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A member of our team will call you back within one business day.
You can usually go home the same day as your surgery. In some cases, you may need to stay overnight. Once you’re at home, be sure to follow all your doctor’s instructions.
Bandages will cover your incisions and you may have special boots on your legs to prevent blood clots. To aid recovery, you’ll be asked to get up and move as soon as possible. You may also be asked to use a device that helps keep your lungs clear.
You can get back to your normal routine as soon as you feel able. To speed healing:
Take any prescribed pain medications as directed.
Follow your doctor’s instructions about bathing and caring for your incisions.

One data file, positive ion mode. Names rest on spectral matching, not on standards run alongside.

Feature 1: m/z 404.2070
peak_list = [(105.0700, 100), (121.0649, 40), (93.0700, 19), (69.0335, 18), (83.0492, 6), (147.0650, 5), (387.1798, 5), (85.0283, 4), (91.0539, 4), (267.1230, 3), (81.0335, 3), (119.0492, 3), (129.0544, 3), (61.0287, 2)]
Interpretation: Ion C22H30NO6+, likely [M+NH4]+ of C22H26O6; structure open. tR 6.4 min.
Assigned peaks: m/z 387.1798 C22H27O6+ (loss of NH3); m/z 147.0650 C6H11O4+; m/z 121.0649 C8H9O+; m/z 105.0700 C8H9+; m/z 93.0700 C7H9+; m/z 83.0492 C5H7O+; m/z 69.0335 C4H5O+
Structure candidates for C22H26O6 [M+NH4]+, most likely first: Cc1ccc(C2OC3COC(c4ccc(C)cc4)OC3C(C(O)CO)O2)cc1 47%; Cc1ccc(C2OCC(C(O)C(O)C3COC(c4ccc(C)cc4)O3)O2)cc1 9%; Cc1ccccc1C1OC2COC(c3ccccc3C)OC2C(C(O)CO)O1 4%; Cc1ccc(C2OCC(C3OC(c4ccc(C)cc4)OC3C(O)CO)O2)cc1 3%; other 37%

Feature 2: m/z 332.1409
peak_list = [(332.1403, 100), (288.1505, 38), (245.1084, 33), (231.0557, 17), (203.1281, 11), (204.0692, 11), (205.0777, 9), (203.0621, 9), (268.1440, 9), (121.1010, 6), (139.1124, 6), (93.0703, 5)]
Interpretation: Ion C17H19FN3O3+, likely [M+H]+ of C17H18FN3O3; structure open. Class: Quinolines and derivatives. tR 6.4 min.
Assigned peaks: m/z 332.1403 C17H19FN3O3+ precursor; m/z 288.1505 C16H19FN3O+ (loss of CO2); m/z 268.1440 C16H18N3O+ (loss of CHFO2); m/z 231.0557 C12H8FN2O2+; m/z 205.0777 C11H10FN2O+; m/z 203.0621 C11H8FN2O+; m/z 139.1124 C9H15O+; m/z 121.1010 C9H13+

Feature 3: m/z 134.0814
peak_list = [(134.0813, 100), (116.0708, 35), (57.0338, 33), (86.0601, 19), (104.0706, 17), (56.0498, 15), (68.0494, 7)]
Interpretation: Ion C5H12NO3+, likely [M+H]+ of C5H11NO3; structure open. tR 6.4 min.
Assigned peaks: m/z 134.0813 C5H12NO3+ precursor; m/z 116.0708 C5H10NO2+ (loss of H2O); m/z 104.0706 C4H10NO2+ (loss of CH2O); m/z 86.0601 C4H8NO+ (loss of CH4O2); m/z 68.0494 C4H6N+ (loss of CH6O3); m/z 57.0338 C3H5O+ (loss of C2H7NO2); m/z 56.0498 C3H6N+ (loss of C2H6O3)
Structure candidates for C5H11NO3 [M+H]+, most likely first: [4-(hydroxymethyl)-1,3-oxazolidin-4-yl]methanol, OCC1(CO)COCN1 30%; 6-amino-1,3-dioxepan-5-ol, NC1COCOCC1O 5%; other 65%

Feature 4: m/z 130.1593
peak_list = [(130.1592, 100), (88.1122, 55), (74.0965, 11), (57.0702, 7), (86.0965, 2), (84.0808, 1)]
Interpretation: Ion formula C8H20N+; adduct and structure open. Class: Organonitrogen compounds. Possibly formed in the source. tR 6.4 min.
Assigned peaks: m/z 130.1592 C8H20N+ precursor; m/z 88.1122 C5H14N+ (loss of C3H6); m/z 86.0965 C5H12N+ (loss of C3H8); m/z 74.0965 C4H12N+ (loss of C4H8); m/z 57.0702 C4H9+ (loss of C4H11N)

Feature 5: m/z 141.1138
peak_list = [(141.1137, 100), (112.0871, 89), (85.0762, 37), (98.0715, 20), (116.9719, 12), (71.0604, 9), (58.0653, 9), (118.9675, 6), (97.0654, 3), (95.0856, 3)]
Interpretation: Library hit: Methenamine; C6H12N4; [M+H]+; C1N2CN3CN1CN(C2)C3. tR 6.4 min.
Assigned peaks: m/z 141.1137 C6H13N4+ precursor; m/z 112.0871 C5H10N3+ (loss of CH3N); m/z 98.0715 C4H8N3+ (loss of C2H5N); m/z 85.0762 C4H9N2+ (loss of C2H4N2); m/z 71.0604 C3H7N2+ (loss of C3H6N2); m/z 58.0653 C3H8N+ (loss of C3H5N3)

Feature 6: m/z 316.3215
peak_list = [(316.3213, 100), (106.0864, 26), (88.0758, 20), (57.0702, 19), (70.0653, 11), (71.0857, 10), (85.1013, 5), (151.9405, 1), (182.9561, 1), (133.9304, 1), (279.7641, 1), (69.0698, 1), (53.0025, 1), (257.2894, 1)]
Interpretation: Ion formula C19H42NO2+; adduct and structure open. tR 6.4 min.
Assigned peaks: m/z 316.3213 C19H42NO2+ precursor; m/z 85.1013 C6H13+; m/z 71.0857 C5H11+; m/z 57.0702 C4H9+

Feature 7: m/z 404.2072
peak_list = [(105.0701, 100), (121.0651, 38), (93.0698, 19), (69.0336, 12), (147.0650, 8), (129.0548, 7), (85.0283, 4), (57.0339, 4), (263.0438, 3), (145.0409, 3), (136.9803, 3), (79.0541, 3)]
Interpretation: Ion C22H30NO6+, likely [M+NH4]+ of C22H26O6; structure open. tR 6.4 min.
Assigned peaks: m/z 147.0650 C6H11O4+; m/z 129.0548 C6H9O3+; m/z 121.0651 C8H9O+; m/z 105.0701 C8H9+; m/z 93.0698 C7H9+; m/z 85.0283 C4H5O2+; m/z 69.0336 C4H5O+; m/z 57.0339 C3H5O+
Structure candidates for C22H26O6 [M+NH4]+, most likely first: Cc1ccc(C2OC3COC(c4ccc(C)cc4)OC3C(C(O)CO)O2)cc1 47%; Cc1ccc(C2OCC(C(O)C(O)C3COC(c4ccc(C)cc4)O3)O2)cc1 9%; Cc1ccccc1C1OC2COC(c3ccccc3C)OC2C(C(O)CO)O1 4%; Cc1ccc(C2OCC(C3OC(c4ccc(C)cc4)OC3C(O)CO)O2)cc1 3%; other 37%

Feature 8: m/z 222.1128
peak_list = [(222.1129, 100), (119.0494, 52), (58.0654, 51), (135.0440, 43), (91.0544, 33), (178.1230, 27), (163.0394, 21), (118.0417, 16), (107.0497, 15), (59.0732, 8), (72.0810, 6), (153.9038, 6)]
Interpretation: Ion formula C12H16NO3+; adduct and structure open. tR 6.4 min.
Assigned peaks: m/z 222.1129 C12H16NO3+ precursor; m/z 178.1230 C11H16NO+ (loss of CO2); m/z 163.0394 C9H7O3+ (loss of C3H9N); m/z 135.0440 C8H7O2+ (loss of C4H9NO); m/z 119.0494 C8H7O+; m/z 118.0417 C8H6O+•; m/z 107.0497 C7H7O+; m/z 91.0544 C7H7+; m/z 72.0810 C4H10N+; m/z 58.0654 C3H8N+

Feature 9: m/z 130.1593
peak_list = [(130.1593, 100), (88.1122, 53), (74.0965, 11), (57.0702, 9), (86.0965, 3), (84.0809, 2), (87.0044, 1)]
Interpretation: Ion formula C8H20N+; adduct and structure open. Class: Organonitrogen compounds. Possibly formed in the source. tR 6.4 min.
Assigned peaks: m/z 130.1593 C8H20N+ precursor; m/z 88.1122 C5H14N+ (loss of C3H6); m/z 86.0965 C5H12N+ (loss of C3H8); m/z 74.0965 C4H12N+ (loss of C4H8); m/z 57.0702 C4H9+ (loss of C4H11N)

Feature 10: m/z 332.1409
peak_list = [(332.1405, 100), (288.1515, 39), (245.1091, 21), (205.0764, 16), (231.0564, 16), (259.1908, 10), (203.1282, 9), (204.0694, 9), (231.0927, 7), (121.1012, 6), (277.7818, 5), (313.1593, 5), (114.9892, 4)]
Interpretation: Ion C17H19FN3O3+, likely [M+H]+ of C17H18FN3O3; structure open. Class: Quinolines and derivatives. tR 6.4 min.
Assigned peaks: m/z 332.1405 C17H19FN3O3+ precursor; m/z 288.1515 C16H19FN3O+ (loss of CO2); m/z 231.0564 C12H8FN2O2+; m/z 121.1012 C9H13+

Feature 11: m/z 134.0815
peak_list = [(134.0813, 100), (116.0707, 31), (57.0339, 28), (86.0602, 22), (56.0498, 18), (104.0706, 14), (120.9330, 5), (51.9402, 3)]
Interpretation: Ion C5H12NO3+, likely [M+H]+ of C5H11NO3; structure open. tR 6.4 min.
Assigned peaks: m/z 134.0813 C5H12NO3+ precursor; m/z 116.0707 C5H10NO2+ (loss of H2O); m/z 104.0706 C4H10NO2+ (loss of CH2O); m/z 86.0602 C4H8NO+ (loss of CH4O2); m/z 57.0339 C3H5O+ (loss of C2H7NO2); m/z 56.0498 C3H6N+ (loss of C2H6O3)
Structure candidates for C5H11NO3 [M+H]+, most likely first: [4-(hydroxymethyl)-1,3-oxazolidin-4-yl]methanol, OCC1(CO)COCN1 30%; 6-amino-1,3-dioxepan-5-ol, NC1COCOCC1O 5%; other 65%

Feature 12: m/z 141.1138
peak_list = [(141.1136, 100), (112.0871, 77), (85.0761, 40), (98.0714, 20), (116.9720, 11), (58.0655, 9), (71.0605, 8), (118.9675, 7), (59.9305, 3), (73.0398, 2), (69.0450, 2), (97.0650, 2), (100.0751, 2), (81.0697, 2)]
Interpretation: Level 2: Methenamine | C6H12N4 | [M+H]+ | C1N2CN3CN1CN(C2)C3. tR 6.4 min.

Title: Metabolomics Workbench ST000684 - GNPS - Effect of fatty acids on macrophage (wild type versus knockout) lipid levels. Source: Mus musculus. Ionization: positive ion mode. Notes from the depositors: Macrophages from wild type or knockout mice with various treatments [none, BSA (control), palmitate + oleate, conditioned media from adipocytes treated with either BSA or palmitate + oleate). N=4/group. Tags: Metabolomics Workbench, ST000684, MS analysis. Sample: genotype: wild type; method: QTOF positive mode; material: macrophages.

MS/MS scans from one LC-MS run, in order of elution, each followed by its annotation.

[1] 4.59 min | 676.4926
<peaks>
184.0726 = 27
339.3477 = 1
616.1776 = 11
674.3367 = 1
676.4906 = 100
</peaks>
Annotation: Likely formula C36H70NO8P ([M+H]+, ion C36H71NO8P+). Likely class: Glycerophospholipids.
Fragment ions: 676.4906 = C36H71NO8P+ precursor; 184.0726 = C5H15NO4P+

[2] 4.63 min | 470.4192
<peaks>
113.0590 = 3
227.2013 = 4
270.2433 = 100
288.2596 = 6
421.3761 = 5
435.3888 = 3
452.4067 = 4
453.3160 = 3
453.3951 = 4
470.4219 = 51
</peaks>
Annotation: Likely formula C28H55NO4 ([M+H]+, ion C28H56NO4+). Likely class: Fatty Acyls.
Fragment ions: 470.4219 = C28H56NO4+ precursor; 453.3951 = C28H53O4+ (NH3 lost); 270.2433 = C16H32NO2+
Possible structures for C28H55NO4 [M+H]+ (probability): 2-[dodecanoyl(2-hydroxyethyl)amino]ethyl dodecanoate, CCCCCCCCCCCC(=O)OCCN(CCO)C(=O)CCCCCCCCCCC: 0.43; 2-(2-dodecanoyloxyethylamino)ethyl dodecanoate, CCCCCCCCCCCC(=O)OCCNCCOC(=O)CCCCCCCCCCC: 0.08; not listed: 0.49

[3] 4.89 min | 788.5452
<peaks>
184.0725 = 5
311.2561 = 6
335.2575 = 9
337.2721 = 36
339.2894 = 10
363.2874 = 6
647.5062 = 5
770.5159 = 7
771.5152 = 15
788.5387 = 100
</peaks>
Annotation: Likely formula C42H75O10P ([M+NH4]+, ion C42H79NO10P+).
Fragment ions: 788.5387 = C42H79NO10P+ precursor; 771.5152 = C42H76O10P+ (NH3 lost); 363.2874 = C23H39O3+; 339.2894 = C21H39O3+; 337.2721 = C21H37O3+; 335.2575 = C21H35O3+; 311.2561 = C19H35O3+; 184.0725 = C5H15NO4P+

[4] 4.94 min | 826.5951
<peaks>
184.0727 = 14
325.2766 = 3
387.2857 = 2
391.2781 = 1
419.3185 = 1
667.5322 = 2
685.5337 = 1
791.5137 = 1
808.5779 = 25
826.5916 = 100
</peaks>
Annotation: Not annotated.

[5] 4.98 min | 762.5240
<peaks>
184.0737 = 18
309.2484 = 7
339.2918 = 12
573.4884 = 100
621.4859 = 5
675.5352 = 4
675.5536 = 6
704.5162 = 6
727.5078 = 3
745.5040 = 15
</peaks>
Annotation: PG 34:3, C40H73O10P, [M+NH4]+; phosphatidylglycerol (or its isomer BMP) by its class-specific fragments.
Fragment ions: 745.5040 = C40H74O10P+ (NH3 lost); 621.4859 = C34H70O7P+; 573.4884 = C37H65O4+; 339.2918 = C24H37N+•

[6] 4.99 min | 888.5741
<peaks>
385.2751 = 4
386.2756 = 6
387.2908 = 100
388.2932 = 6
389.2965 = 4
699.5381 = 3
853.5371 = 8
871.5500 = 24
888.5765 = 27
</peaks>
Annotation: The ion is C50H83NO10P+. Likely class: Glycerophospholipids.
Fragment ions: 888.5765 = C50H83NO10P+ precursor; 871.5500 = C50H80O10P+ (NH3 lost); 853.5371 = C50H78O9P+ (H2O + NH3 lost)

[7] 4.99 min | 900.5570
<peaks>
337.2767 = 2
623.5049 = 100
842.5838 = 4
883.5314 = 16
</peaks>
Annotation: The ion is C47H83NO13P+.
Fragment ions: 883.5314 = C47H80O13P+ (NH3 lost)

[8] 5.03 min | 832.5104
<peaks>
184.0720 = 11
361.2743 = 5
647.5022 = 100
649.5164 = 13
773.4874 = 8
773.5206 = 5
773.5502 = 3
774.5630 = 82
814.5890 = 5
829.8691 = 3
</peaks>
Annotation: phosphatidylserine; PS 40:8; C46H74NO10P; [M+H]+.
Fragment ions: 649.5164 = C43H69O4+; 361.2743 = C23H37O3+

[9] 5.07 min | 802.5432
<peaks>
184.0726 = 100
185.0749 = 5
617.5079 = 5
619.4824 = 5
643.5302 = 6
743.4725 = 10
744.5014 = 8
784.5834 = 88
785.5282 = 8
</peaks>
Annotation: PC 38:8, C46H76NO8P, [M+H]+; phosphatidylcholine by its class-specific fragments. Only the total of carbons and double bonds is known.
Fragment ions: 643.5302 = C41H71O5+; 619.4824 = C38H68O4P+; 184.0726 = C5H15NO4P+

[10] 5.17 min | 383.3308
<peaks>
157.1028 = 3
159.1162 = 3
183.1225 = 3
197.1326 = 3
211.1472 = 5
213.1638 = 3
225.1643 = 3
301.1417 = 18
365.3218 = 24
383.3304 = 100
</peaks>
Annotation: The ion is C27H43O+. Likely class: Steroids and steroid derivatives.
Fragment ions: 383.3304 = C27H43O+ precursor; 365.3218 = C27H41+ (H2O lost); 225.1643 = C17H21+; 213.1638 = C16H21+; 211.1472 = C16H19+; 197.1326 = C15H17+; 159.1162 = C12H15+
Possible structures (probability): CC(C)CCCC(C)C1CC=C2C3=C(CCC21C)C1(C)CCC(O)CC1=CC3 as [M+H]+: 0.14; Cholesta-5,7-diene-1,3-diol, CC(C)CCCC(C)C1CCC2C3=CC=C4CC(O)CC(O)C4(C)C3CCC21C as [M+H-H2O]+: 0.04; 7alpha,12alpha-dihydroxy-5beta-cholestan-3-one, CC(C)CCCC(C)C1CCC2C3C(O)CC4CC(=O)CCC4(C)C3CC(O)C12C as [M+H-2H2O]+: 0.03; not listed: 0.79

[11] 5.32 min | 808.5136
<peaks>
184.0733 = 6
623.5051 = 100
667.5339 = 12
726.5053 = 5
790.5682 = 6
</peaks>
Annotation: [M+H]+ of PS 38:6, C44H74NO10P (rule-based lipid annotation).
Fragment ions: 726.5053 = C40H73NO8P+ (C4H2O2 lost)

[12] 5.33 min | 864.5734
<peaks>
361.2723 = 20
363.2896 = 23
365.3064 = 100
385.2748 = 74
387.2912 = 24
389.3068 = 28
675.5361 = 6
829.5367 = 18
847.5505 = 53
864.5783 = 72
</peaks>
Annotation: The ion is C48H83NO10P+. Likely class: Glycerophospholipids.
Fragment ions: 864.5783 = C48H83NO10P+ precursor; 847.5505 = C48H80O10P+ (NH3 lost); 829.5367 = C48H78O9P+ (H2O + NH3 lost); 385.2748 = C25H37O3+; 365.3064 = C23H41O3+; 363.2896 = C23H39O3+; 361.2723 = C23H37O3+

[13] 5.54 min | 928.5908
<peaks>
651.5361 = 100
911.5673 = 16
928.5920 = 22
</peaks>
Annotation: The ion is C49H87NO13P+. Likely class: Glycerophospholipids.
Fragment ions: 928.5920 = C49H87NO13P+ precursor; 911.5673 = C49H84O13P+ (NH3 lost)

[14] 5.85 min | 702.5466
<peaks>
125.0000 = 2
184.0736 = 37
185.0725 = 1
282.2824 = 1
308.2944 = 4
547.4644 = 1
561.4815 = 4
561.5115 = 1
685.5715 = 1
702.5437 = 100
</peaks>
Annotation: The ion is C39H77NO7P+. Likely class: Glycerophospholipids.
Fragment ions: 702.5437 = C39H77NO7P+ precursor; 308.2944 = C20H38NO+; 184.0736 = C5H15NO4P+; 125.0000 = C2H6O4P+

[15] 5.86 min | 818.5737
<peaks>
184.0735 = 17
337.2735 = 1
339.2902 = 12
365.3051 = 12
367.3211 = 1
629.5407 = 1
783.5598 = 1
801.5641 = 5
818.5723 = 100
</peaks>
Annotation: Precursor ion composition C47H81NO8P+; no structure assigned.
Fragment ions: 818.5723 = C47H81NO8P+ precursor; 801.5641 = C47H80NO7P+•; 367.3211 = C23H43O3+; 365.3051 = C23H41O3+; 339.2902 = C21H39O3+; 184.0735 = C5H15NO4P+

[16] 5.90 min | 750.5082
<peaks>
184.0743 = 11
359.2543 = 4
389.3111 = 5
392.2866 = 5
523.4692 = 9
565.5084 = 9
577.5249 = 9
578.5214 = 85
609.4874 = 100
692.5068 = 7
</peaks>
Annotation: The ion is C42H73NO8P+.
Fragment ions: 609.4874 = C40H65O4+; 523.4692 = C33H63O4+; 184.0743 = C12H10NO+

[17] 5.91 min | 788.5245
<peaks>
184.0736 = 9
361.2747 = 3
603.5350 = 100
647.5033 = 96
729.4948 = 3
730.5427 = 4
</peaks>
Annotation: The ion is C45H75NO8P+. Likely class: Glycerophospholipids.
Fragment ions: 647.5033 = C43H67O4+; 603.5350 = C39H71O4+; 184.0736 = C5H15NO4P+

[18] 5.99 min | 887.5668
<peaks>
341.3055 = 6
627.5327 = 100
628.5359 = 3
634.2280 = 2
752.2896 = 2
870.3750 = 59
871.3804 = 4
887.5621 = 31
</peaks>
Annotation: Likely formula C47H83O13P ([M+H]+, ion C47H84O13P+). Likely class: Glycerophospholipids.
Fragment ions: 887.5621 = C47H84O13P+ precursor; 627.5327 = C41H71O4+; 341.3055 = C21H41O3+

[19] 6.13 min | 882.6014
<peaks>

Walk and move around as often as possible.
Ask your doctor about driving and going back to work. This is often about 5–10 days after surgery.
Removing the gallbladder doesn’t mean you have to be on a special diet. But you may want to start with light meals. It can also take a few weeks for your digestion to adjust. You may have indigestion, loose stools, or diarrhea. This is normal and should go away in time.
Keep follow-up appointments during your recovery. These allow your doctor to check your progress and answer any questions. Be sure to mention if you have any new symptoms. Also mention if you have diarrhea that doesn’t go away.
Call your doctor if you have any of the following:
Fever over 101°F or chills
Increasing pain, redness, or drainage at an incision site
Vomiting or nausea that lasts more than 12 hours